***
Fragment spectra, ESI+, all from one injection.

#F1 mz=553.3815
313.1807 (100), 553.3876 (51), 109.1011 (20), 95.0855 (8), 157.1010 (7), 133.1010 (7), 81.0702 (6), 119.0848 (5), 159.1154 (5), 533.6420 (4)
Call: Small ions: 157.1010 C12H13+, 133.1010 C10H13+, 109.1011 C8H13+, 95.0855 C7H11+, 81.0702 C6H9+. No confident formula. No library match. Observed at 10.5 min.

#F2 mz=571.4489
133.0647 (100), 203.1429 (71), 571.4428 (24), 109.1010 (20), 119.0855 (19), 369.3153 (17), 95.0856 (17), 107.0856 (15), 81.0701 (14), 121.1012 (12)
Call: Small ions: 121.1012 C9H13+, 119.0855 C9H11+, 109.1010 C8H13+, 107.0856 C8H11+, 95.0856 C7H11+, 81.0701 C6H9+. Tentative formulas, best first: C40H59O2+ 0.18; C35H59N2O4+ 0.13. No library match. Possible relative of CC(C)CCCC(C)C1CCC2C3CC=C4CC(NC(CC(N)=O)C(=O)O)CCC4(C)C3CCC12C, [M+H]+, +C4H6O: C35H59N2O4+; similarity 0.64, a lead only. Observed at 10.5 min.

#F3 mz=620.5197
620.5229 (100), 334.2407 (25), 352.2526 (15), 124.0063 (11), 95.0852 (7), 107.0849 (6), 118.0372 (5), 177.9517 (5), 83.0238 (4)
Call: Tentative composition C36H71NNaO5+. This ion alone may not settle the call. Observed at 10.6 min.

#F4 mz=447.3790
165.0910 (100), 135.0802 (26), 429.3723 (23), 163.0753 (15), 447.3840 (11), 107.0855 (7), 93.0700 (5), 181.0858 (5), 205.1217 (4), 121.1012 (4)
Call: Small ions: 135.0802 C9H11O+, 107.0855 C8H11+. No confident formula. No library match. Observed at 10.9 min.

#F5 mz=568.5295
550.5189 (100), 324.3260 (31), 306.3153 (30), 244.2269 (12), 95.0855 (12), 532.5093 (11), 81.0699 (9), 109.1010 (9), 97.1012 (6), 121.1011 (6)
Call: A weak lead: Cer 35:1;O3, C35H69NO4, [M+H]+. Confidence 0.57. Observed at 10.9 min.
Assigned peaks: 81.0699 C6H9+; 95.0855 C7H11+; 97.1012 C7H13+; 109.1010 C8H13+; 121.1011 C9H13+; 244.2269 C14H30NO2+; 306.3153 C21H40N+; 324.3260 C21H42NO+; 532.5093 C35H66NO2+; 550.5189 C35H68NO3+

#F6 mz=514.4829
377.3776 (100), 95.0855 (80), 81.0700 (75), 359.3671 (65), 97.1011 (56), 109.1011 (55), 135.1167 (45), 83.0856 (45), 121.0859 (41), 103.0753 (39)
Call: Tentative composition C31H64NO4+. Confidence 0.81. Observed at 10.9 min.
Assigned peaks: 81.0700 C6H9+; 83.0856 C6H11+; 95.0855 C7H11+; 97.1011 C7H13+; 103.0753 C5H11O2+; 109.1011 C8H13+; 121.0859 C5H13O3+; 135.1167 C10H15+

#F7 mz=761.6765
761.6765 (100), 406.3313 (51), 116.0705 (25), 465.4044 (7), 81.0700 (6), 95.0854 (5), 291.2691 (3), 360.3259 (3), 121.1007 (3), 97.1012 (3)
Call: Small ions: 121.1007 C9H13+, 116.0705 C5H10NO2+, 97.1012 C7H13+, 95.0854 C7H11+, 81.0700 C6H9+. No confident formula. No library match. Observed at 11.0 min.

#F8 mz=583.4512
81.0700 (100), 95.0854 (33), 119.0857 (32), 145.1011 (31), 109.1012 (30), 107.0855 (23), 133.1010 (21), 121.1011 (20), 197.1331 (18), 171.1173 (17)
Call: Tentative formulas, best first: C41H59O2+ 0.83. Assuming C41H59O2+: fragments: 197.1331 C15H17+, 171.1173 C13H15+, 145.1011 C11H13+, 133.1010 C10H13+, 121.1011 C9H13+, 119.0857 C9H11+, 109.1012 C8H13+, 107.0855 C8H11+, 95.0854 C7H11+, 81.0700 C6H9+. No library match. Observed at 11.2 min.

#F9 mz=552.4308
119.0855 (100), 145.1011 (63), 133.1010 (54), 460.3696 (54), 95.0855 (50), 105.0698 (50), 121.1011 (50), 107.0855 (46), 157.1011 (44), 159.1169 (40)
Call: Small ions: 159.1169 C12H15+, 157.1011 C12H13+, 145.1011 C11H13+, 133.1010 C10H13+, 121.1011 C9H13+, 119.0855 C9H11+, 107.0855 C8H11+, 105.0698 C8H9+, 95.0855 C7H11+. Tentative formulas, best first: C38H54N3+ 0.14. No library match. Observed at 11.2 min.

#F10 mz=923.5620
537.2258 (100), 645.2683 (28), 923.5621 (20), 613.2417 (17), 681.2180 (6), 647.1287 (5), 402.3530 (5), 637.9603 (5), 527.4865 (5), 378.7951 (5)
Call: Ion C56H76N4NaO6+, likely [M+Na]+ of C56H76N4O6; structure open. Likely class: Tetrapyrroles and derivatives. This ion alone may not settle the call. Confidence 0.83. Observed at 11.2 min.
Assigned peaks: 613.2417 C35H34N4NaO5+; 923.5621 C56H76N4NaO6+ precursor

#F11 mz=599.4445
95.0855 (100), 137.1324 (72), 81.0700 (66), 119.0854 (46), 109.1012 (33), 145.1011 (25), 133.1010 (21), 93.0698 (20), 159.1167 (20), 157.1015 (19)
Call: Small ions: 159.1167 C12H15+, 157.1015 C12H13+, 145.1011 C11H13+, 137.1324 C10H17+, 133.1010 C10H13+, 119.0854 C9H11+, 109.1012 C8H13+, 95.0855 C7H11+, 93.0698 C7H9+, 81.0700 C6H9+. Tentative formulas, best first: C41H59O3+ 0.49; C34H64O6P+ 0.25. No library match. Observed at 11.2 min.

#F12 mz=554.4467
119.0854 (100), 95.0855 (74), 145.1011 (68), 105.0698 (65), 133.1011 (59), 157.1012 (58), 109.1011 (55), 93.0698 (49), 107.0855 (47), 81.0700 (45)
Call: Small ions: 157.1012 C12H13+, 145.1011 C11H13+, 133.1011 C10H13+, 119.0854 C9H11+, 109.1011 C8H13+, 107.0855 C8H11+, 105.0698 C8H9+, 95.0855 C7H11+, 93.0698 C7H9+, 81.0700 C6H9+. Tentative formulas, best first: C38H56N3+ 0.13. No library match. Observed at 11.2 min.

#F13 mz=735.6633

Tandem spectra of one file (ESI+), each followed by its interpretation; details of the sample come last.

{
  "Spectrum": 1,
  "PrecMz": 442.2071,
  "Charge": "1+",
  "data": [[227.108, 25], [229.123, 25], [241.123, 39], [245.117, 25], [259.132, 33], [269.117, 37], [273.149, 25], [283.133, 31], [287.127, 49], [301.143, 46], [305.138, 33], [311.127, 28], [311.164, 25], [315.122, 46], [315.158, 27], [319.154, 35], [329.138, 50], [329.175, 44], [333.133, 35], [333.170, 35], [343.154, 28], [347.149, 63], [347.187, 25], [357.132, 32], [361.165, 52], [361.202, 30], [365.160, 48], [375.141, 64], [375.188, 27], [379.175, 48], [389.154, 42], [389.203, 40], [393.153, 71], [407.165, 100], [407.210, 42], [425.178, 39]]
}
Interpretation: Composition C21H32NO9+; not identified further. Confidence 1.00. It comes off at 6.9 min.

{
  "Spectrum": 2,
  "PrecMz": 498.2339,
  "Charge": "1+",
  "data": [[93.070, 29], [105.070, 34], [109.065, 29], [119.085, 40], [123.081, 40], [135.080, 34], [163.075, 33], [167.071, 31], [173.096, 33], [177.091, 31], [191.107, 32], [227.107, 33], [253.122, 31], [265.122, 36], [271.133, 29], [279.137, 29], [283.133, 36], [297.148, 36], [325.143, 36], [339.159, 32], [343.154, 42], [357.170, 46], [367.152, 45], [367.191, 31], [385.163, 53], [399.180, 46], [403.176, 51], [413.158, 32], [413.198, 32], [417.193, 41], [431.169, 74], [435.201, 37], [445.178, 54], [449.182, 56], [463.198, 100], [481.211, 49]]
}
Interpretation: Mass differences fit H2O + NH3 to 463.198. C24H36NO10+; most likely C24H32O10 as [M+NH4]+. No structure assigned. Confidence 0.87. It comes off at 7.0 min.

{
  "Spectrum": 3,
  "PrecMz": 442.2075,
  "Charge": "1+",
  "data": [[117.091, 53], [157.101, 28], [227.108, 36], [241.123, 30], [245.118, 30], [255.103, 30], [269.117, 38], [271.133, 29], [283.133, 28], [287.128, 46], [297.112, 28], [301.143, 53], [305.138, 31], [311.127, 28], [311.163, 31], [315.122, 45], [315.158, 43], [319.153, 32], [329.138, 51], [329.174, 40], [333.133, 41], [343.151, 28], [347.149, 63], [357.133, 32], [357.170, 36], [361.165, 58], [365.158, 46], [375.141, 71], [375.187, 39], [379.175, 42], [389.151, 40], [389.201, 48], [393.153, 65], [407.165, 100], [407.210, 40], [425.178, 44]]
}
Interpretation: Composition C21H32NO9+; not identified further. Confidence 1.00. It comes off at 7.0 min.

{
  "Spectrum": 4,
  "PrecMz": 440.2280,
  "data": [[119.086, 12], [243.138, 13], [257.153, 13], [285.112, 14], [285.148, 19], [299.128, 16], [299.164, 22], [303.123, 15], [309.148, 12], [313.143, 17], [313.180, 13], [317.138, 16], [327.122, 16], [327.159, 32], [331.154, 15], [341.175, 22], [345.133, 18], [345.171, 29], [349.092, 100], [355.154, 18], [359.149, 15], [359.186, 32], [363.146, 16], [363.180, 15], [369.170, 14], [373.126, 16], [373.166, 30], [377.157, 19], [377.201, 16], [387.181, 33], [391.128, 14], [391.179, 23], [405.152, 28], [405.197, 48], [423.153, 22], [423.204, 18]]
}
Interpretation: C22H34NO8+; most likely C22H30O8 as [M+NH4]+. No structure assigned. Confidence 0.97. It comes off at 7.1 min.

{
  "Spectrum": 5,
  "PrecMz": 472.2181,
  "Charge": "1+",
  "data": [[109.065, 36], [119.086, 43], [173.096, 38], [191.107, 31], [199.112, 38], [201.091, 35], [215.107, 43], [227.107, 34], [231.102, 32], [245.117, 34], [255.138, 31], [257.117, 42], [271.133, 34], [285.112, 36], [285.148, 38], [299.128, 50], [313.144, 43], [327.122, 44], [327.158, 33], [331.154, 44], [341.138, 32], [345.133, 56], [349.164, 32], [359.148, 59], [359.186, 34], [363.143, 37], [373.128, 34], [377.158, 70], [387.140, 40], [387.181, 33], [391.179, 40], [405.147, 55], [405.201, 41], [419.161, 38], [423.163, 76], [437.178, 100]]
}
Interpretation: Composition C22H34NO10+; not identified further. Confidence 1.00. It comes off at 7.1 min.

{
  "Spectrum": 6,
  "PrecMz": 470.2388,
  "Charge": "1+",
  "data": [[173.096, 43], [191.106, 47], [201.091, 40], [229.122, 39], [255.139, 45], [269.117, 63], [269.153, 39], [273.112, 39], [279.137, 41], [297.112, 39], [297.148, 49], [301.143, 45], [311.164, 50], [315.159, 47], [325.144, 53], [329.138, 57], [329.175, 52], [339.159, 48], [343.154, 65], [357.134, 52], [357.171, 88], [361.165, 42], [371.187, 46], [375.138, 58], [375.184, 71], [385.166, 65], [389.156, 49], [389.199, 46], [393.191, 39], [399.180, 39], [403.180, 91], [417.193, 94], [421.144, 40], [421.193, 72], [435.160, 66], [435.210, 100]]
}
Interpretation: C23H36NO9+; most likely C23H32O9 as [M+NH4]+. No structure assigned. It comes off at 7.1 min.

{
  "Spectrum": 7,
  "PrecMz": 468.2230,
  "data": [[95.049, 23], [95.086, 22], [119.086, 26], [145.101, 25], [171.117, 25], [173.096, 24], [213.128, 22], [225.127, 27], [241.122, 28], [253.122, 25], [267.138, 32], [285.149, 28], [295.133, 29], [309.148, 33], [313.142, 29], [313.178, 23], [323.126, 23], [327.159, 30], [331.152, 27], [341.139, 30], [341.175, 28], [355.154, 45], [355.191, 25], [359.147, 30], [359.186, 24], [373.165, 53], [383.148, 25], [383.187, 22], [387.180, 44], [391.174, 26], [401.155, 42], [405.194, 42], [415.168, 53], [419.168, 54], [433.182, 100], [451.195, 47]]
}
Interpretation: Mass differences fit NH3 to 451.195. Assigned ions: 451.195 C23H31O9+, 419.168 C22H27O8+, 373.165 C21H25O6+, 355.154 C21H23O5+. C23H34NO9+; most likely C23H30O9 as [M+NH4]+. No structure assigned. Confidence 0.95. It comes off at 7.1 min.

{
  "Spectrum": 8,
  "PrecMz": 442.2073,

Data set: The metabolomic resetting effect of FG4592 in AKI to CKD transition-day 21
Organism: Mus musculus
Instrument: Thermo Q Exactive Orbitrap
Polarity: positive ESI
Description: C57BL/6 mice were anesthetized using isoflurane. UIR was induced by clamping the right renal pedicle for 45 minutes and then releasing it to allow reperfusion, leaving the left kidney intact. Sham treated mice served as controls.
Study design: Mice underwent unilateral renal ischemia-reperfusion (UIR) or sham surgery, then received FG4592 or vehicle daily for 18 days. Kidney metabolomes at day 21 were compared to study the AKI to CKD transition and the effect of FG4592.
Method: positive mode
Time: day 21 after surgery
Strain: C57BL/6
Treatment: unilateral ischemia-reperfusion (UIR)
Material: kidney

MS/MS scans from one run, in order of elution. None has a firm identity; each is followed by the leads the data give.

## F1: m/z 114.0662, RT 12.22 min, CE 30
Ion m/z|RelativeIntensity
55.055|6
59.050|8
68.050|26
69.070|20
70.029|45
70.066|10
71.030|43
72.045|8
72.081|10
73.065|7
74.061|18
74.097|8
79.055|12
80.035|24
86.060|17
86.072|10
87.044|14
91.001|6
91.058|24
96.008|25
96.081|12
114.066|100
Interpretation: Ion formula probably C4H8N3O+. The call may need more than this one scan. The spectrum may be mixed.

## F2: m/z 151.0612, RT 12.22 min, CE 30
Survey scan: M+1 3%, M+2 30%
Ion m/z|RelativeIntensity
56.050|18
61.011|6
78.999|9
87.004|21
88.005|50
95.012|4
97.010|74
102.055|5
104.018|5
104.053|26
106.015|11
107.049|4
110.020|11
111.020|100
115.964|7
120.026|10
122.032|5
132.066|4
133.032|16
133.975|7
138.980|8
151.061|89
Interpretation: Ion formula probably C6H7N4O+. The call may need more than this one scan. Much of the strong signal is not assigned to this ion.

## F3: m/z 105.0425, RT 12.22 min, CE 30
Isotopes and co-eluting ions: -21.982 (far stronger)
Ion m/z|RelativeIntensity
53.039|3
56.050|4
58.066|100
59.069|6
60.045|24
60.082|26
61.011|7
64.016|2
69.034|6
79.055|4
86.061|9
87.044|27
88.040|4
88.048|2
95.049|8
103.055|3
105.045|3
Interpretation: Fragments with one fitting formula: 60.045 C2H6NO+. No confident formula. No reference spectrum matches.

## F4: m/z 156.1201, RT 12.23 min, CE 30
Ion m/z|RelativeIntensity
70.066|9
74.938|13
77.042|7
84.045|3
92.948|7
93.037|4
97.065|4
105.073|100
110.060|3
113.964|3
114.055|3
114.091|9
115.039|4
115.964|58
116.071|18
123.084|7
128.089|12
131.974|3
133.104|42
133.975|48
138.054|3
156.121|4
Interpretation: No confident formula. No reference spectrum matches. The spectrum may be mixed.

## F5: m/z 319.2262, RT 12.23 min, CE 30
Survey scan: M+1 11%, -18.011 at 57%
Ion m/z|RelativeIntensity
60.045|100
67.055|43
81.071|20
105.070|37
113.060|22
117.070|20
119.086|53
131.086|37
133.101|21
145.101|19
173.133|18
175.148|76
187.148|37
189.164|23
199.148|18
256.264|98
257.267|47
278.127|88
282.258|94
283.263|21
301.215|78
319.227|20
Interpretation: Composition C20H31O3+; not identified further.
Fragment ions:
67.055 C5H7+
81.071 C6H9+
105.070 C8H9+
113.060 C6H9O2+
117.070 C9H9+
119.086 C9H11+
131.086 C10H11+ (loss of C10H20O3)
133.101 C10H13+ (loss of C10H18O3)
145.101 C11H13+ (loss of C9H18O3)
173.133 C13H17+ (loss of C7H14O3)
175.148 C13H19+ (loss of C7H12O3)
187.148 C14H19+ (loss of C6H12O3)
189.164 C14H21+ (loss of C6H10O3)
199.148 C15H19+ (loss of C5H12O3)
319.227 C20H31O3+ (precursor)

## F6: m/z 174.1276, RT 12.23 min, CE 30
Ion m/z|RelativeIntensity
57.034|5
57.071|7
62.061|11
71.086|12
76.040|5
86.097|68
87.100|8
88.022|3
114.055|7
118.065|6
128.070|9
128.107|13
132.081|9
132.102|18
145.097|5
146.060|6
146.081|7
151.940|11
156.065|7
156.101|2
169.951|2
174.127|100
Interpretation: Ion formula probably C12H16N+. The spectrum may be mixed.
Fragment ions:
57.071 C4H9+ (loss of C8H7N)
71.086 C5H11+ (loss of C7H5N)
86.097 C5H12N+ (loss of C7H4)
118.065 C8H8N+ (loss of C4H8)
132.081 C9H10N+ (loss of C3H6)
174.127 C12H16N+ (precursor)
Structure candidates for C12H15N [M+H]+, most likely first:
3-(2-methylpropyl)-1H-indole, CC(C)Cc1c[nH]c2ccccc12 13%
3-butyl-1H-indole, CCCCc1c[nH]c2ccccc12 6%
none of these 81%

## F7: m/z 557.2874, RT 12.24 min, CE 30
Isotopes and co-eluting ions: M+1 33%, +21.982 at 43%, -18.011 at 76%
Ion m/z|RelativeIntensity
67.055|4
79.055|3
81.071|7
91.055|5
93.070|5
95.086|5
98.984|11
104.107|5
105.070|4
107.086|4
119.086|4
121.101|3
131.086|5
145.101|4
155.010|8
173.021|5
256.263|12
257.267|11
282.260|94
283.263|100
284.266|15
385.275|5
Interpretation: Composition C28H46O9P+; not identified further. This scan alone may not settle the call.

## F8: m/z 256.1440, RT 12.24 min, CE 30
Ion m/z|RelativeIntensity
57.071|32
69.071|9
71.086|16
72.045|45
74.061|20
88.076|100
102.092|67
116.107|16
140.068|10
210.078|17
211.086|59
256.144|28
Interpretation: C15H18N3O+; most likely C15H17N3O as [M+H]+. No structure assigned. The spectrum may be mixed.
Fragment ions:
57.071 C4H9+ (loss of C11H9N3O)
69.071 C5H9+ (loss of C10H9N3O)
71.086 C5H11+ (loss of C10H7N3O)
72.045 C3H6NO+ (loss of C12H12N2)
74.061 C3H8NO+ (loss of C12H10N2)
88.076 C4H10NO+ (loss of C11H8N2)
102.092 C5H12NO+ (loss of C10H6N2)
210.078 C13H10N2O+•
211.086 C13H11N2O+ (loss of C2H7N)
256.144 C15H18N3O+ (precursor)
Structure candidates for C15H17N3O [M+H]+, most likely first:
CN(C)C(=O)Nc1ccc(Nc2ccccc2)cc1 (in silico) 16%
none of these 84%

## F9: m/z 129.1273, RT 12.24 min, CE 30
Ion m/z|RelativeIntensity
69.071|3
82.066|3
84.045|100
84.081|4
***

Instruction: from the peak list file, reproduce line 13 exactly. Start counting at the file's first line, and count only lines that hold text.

Call: Small ions: 135.0802 C9H11O+, 107.0855 C8H11+. No confident formula. No library match. Observed at 10.9 min.